Our respondents are equally supportive of their spouse's parents with 92 per cent saying they would care for them as the need arrives. Across all nationalities, Asians tend to be more supportive in assisting spouse's elderly parents (95 per cent of Asians vs. 89 per cent for Arabs and 85 per cent for Westerners). Half of the respondents claimed they would be willing to nurse their spouse's parents at home by themselves however, among Westerners, scores are directionally low.

As of now, over two thirds of our respondents prefer to live with their families than to live by themselves. This is especially the case with Asian respondents (82 per cent). What's more, respondents aged 30-49 are more likely to want to live with family than younger respondents (aged below 30).

We asked UAE residents to peer into the future when they themselves become elderly; what then would they prefer their living arrangements to be? 48 per cent say they would like to with their own grown up children - assuming they had any. It should be noted that of the total, only 23 per cent of Westerners feel this way compared to 52 per cent of Arabs and 53 per cent of Asians..

Another option is to live in a nursing home or a retirement village. While it has proved unpopular amongst the Arab and Asian respondents, 27 per cent of Westerners choose it as their preferred option.

An extended family has its benefits. The majority of our respondents feel having them around is advantageous namely for emotional support. They also improve family bonding and help maintain a sense of belonging. But by the same token, having an extended family means a lack of privacy and lack of personal space for the majority of our respondents- irrelevant of their demographic profile.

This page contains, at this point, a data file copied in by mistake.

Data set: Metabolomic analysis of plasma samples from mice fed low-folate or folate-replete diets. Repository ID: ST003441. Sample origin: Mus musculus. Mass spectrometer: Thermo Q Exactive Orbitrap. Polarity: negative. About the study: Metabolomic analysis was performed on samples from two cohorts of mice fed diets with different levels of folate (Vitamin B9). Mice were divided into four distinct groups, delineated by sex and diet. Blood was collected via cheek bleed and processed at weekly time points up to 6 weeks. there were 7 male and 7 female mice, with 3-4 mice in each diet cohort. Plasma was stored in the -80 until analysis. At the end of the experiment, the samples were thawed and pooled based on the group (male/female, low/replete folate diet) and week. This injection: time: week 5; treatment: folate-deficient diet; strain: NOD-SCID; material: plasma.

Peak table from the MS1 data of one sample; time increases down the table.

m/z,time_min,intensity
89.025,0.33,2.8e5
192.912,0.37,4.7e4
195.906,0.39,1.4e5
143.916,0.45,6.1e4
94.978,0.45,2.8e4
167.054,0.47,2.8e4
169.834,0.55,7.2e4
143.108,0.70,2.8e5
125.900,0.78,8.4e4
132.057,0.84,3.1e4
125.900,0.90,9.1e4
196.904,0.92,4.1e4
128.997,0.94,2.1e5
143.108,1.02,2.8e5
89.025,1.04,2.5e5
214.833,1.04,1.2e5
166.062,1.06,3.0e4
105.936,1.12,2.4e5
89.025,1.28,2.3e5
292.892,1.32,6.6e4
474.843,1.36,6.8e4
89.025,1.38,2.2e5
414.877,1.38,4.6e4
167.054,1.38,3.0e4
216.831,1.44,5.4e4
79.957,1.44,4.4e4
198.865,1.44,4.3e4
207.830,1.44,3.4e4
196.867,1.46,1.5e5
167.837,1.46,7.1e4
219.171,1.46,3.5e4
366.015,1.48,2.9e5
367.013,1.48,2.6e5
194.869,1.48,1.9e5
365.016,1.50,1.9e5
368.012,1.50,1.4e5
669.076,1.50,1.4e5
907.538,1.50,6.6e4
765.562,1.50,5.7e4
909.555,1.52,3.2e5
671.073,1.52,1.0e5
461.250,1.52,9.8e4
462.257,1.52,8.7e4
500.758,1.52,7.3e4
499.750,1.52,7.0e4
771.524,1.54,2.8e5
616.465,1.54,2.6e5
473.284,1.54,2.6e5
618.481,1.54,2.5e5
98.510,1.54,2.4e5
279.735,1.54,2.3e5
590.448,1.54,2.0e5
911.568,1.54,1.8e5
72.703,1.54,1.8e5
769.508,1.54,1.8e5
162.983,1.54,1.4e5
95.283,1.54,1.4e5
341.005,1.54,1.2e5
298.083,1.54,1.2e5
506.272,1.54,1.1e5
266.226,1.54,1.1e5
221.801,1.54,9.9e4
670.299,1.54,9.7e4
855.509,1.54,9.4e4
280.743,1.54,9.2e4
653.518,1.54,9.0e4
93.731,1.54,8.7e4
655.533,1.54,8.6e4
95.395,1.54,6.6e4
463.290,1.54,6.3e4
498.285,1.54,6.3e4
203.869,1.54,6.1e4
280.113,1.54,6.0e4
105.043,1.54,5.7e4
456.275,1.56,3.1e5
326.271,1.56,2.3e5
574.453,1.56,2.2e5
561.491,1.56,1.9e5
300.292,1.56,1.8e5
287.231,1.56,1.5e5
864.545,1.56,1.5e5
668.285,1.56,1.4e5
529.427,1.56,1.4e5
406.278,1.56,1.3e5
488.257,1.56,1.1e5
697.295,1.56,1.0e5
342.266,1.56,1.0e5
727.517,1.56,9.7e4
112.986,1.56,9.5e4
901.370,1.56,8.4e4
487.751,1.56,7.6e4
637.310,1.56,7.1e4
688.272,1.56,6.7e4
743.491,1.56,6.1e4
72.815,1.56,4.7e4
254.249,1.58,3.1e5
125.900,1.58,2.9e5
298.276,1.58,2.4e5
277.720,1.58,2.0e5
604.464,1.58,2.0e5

Working life affecting private life
Our respondents are split on whether their or their partner's working life has impacted their private life. 39 per cent said it has impacted their private life a lot, while 30 per cent say the impact has been small. A closer look at the survey shows that more females claim their partner's working life has greatly impacted their private life. On the other hand, 16 per cent find there has been no impact whatsoever.

Fifty six per cent have at least 1 child in their household. They say that on average, they spend 3 hours and 50 minutes with their children on a typical work day. Emirati parents tend to spend fewer hours with their children as compared to other Arabs.

On average, it is likely that parents waste 5 hours and 4 minutes without being with their children due to work related issues outside of regular office hours or other commitments. Such work related issues include traffic congestion, which is by far, the most recalled factor that makes people stay away from being with their families (this is clearly observed among Asians). Shopping, socialising, and going to the gym are also reasons that feature lightly on the survey.

Importance of family values

UAE residents believe that family values are important in today's world. Asians in particular have the highest scores when it comes to this conviction. We asked our respondents if they thought their family values are being eroded here in the UAE. Close to two thirds said yes. This opinion was particularly high amongst other Arabs (73 per cent). The three main reasons behind this are: lack of time for families to be together, economic pressure, and lack of parental guidance.

Other explanations including lack of proper role models and having too many temptations also feature prominently on the survey.

So then, how do our respondents generally feel about people in the UAE? Are they courteous and do they have a community spirit? Sixty-two per cent of those surveyed said yes but there is a difference of opinion amongst the various nationalities; 71 per cent of Emiratis compared to 39 per cent of Westerners.

No comments:

Post a Comment